The 2018 Philips Global Beauty Index, a comprehensive annual study on women’s perceptions of beauty, found “72% of female participants agree that beauty is something they define for themselves.”

Yet, every day, millions of people across the globe undergo a dizzying number of surgical procedures and cosmetic treatments. Their goal: to emulate the A-listers they adulate.

Costhetics, Australia’s leading resource for cosmetic enhancement news and information, wanted to know: is beauty really self-defined, or have we all fallen under the influence of intoxicating celebrity beauty?

Who Sets the Standards?

Beauty magazines – think Vogue, Marie Claire, and Glamour – have a global circulation. The faces that adorn the covers of these and others are frequently in the media and look surprising similar. The major difference appears to be hair colour as in blondes…

  • Taylor Swift
  • Kate Upton
  • Demi Lovato
  • Dakota Fanning
  • Cameron Diaz

…versus brunettes:

  • Selena Gomez
  • Olivia Wilde
  • Ashley Green
  • Katy Perry
  • Meghan Fox

Exposed to a blitzkrieg of beauty everywhere we turn – movies, TV, magazines, video games – it’s hard not be become addicted to these beauty standards. In fact, ask people to describe a beautiful face and they are likely to list the characteristics common to the women above:

  • High eyebrows
  • Large eyes
  • High cheekbones
  • A small nose
  • A narrow face

Western ideals are changing the national beauty standards in places like Brazil, Saudi Arabia, Korea, and Japan. In these countries, the appearance norm is quite different from that of Caucasian women, and some fear that a national identity is being lost.

More than a decade ago, a New York Times article On the Covers of Many Magazines, A Full Racial Palette is Still Rare reporter wrote, “There are signs that the freeze-out may be beginning to thaw, as the continuing explosion of hip-hop has pushed many black artists into prominence, and as teenagers’ magazines that are less anxious about race are bringing more diversity.” Last year, teenVogue’s article Black Women Are Dominating the Covers of 2018 gives solid evidence that the times they are a’ changing at Vogue, Marie Claire, Elle, and others.

Beautiful evidence can be seen in covers featuring:

  • Beyonce
  • Rihanna
  • Tracee Ellis Ross
  • Issa Rae
  • Tiffany Haddish
  • Zendaya
  • Slick Woods
  • Princess Nokia

Financial Fact: Set Beauty Standards…Sells Beauty Products

A-Listers don’t just get paid for looking beautiful, remember. They are paid handsomely for endorsing products. The real golden egg, however, is the celebrity beauty line, cosmetic and/or skincare products allegedly developed by their big-name owners. Take the case of newly released Kylie Skin Care…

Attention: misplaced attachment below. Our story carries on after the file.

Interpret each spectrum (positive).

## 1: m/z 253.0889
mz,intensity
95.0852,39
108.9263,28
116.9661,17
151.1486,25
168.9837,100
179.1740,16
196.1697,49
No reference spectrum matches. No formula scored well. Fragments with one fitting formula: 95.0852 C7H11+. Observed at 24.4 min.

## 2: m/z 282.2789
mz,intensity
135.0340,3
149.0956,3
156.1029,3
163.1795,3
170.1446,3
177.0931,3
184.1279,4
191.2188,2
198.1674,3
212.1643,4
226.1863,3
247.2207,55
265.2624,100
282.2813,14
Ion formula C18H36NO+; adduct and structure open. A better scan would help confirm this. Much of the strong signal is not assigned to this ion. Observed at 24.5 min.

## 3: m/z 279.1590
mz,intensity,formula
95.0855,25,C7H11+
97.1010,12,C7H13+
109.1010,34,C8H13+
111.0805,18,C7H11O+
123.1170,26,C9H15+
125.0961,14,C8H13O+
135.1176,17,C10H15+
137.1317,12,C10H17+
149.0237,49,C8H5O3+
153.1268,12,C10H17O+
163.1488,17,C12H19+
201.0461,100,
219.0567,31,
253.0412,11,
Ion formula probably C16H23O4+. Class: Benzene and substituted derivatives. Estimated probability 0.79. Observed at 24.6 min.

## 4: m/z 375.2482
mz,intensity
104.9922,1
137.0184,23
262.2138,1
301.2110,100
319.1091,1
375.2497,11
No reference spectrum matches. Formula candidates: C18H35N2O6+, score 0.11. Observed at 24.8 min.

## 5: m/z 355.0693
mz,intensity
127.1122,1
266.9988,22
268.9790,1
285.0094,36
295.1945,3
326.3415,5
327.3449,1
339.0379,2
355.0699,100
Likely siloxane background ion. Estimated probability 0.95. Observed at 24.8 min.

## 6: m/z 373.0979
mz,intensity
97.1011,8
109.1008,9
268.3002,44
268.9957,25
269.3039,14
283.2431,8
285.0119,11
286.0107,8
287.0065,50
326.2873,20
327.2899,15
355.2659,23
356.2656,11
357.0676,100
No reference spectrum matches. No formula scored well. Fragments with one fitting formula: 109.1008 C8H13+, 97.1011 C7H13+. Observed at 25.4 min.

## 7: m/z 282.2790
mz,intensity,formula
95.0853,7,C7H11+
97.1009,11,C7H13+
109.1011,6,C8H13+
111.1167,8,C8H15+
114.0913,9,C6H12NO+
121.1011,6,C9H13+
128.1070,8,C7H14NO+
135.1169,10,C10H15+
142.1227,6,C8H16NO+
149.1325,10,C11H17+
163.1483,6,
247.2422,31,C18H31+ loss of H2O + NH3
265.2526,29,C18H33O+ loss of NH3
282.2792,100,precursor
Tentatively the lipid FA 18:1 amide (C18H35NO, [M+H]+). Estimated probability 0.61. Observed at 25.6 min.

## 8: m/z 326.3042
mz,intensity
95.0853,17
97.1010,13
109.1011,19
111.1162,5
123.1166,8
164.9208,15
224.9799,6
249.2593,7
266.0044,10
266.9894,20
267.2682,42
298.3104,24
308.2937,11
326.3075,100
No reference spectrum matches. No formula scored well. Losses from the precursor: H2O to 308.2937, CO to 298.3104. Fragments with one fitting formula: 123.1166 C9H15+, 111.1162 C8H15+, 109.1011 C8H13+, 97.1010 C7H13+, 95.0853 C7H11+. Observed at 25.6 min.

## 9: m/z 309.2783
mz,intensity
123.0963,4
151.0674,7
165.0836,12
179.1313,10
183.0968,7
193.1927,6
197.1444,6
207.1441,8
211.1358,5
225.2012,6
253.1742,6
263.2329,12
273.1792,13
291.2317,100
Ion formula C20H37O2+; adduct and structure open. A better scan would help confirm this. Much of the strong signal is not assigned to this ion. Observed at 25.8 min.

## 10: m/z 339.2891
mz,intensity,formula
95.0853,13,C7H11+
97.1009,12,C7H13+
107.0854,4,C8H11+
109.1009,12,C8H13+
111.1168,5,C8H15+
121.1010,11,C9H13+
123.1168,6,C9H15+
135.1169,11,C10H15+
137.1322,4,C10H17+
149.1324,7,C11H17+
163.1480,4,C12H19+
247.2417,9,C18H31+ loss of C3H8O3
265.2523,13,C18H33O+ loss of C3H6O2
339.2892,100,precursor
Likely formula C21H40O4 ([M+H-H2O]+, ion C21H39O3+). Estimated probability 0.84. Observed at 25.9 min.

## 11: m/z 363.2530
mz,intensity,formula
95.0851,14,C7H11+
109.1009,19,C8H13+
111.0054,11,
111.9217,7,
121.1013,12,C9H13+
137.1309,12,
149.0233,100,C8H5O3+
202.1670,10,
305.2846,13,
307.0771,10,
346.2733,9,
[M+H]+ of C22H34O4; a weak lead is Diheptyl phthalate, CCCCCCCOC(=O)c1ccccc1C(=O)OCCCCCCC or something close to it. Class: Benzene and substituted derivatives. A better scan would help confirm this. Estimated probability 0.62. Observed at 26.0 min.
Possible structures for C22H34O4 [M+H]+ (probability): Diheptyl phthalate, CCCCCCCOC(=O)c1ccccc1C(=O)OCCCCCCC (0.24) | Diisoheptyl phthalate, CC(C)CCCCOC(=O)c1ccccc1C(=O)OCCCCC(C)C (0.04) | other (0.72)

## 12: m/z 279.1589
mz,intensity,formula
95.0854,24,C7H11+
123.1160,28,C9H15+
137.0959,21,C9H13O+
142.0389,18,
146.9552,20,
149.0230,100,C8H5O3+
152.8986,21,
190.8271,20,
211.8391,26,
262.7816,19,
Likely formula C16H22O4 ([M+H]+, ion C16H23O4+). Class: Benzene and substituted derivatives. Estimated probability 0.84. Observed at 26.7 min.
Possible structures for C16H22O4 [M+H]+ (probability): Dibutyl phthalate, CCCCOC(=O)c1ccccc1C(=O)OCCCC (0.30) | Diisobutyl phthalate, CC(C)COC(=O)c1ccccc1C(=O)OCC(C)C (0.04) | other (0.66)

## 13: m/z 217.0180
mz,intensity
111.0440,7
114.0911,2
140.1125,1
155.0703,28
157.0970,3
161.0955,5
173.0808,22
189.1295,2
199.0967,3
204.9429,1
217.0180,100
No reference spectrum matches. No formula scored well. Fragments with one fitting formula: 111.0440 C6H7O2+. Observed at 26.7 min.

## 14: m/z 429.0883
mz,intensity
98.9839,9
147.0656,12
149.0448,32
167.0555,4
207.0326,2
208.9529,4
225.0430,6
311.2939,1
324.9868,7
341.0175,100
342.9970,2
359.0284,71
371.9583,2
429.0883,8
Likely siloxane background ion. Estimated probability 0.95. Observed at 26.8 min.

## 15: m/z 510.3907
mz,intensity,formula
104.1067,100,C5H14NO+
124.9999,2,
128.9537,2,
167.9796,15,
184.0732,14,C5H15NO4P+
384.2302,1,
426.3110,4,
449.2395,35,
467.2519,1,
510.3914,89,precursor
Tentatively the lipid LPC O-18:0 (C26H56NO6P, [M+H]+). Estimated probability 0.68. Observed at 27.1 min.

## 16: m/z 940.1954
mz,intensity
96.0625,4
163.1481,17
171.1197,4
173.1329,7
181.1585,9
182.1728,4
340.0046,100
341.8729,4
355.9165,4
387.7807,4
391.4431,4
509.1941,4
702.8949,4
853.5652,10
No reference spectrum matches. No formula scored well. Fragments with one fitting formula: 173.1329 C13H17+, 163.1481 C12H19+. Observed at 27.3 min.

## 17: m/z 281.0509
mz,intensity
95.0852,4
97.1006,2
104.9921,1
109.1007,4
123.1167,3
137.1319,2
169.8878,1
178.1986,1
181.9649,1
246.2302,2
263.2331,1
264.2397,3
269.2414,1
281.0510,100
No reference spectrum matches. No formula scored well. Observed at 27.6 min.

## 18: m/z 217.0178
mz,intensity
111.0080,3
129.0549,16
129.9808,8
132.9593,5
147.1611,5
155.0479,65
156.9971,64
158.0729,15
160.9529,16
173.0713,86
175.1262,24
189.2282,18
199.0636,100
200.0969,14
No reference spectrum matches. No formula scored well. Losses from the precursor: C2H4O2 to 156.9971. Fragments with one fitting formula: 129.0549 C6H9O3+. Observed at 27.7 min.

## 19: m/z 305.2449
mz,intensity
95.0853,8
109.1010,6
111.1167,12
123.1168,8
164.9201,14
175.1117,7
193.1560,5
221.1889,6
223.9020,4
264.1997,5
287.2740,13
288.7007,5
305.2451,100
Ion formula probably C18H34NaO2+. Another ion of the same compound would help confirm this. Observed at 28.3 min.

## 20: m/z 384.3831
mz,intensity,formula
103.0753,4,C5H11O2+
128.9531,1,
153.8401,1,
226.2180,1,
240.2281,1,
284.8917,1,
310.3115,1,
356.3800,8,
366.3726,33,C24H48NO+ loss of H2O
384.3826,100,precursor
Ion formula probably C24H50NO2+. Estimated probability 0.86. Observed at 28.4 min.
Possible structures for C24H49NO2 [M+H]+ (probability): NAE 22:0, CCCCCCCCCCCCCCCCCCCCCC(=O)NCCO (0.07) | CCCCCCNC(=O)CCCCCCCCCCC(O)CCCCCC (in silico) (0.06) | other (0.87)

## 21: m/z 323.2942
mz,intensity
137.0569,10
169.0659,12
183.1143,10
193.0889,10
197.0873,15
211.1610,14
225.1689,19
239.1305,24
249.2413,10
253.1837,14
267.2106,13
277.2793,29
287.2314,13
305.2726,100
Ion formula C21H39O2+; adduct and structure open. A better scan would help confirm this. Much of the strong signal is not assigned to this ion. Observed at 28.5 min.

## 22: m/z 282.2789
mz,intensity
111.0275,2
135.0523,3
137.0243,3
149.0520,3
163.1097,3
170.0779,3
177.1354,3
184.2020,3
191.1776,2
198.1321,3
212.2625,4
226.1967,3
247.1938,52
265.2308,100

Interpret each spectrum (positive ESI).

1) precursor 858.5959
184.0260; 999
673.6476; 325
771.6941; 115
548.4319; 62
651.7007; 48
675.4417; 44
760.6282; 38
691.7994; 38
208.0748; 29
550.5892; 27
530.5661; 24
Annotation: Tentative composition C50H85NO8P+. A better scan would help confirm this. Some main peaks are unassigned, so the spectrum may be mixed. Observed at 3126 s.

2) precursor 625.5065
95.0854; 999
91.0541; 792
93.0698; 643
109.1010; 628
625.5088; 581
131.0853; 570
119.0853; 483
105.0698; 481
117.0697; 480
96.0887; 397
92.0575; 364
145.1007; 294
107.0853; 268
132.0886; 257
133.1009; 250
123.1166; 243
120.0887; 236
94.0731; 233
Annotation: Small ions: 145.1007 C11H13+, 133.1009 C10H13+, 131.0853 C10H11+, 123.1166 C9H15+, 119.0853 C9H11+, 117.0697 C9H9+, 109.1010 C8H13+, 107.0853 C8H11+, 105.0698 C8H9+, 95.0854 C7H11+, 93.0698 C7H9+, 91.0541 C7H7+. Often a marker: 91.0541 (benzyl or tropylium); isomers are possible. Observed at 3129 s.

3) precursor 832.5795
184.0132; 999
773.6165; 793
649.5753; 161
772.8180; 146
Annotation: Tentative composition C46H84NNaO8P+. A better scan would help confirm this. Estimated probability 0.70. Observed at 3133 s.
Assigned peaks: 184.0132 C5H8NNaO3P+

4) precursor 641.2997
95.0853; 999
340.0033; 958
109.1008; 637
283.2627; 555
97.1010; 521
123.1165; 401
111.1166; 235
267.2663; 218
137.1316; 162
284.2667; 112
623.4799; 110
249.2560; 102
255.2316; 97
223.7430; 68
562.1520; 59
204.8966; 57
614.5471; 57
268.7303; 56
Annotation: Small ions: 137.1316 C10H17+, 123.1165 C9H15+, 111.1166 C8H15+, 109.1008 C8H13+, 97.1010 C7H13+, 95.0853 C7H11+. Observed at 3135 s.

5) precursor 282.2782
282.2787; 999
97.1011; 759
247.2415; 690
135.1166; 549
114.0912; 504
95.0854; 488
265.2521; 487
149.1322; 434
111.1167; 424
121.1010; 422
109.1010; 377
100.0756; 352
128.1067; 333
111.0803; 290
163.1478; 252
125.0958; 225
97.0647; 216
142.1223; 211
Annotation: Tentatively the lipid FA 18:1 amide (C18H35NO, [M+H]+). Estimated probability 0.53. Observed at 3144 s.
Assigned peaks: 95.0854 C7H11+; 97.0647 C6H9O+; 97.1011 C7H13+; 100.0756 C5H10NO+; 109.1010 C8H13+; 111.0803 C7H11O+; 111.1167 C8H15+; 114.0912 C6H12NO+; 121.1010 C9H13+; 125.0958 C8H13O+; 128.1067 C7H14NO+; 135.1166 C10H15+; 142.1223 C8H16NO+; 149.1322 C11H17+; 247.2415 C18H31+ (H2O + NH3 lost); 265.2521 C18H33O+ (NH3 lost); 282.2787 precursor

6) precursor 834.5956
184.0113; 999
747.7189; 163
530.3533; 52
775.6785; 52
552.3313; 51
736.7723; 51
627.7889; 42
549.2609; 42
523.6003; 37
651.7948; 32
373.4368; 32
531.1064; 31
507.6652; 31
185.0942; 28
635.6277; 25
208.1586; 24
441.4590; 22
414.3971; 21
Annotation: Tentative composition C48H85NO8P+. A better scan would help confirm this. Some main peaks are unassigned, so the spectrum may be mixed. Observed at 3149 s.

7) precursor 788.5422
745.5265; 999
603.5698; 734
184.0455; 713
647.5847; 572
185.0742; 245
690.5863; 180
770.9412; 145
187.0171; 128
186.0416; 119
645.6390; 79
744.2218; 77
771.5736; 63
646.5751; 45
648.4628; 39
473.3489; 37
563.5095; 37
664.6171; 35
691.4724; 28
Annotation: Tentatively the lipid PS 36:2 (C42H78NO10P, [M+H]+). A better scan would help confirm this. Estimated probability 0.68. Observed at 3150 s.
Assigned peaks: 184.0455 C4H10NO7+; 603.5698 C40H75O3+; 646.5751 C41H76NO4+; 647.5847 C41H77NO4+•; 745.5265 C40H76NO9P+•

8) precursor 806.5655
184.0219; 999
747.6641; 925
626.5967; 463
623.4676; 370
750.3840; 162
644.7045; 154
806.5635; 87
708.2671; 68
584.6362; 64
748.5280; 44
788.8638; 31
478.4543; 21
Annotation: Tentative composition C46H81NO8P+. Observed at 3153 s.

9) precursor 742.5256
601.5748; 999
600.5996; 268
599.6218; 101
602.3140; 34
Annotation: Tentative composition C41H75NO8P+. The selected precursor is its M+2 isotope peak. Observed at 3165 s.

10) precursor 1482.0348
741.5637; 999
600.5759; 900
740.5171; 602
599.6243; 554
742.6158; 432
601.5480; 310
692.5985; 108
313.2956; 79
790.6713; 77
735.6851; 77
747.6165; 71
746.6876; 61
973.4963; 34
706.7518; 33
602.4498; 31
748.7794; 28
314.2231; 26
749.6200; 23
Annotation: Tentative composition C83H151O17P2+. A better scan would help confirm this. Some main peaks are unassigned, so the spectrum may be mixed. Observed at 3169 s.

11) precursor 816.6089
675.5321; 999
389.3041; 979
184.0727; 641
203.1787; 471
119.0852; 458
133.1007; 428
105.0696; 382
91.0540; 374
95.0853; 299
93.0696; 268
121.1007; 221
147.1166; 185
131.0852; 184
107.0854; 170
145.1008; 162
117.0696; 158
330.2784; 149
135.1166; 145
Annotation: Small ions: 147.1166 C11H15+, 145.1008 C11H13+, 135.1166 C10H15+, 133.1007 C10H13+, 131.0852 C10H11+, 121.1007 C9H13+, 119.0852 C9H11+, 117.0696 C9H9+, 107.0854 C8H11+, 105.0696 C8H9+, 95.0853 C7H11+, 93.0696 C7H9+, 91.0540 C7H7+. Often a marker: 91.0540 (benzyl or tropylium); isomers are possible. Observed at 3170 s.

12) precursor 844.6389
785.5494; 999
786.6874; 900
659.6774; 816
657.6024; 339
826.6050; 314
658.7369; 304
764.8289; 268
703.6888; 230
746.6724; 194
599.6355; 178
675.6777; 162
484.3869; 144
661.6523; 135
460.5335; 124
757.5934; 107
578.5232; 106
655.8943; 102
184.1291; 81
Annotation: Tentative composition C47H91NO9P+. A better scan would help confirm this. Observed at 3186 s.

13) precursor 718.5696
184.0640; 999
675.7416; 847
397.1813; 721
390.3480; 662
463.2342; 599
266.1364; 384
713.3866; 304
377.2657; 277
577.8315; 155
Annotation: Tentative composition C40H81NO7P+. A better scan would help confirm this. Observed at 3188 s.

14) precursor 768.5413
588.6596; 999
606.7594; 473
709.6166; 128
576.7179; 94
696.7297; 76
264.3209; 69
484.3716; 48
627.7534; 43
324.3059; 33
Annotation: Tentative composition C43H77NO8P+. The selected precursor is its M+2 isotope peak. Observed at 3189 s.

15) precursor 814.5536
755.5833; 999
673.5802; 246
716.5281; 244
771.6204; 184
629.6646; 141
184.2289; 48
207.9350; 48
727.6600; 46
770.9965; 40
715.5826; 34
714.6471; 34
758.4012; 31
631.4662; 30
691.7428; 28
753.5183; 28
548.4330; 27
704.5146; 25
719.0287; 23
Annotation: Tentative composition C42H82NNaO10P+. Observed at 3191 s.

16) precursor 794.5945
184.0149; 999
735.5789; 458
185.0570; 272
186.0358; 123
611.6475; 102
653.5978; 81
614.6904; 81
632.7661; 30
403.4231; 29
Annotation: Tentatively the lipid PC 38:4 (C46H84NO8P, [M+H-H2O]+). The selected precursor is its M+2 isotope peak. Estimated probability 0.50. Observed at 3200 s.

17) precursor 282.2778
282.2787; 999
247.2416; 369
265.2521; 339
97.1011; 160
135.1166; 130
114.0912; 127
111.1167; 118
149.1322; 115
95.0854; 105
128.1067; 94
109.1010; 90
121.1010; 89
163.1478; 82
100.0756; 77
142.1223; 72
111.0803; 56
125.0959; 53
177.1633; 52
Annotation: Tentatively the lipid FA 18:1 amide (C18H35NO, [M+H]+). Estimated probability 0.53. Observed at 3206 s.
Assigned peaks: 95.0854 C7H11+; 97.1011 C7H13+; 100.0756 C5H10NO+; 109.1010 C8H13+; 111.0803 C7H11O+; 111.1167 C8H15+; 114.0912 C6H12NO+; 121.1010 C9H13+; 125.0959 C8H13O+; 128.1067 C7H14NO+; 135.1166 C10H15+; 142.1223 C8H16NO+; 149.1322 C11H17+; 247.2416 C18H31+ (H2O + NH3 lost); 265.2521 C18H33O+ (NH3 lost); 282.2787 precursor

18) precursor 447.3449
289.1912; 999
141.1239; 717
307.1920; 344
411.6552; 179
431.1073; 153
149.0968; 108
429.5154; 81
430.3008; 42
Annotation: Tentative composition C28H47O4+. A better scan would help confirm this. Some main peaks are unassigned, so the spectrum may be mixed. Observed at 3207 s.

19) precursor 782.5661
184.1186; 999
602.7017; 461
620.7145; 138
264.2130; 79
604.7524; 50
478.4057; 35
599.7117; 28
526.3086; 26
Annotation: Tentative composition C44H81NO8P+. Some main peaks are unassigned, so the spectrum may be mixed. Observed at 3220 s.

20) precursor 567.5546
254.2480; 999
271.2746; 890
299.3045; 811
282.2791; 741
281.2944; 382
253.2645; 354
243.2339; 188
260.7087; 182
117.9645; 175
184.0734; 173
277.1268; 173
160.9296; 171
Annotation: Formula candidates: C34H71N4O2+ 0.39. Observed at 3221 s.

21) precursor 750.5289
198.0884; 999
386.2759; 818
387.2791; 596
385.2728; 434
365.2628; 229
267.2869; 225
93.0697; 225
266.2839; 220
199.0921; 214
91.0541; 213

“Each pale-pink bottle and tube in the Kylie Skin lineup, from cleanser to moisturizer to eye cream to controversial walnut face scrub, sold out within hours after yesterday’s launch,” reported Refinery29 in their May 2019 review of Kylie Jenner’s skin care collection. That’s great for Kylie, but not so good for her followers according to professionals and consumers, alike:

  • “Licensed Esthetician here. Walnut (face scrub) will cause micro tears in your skin, using it everyday will result in couperose skin (broken capillaries)” @TheBeautyByBri1
  • “Walnut is so bad for your skin long term and that is well known. This does not give me hope for the rest of the products because it means they didn’t do the bare minimum research.” @hope_sunlight

Jenner’s product popularity is driven by the desire to look like Kylie. It has nothing to do with the quality of the product. That’s not right, especially when professionals in the beauty industry work tirelessly to create safer, more reliable skincare products and cosmetics.

Self-Love Is Blossoming in a Garden of Beauty Diversity

In 2012, beauty research by Dove Skincare found

  • Beauty-related pressure increases while body confidence decreases as girls and women grow older
  • 72% of girls feel tremendous pressure to be beautiful, yet only 11% are comfortable describing themselves that way

The most troubling statistic of all…

  • Only 4% of women around the world consider themselves beautiful

Happily, things are changing for the better.

Loving Yourself Is the New Standard

What was also revealed is that women are blind to their own appeal:

  • 54% agreed when it came to evaluating their appearance, they are their own worst critics
  • 80% agreed every woman has something about her that is beautiful, yet were unable to see the beauty in themselves

Wait. Don’t be blue. We’ve got good news, too. In the 2018 Phillips’ survey, 65% of women surveyed identified themselves as beautiful. It turns out celebrities may be driving that trend, too. Chrissy Teigen famously posted a picture of her stretch marks on Instagram with the caption “Whatevs.”

Other women who love themselves just the way they are:

  • “I’m proud of my body and you should be proud of yours” – Lady Gaga
  • “Ladies, let’s be proud of what we’ve got and stop wasting precious time in the day wishing we were different, better, and unflawed” – Hilary Duff
  • “Any energy I put into looking cute has to be about me…Being praised for my looks is nice, but not nearly as satisfying as being praised for my accomplishments” – Elizabeth Banks
  • “We don’t change. We take the gravel and the shell and we make a pearl. And we help other people to change so they can see more kinds of beauty.” – Pink

Costhetics thinks you’re beautiful. You should, too.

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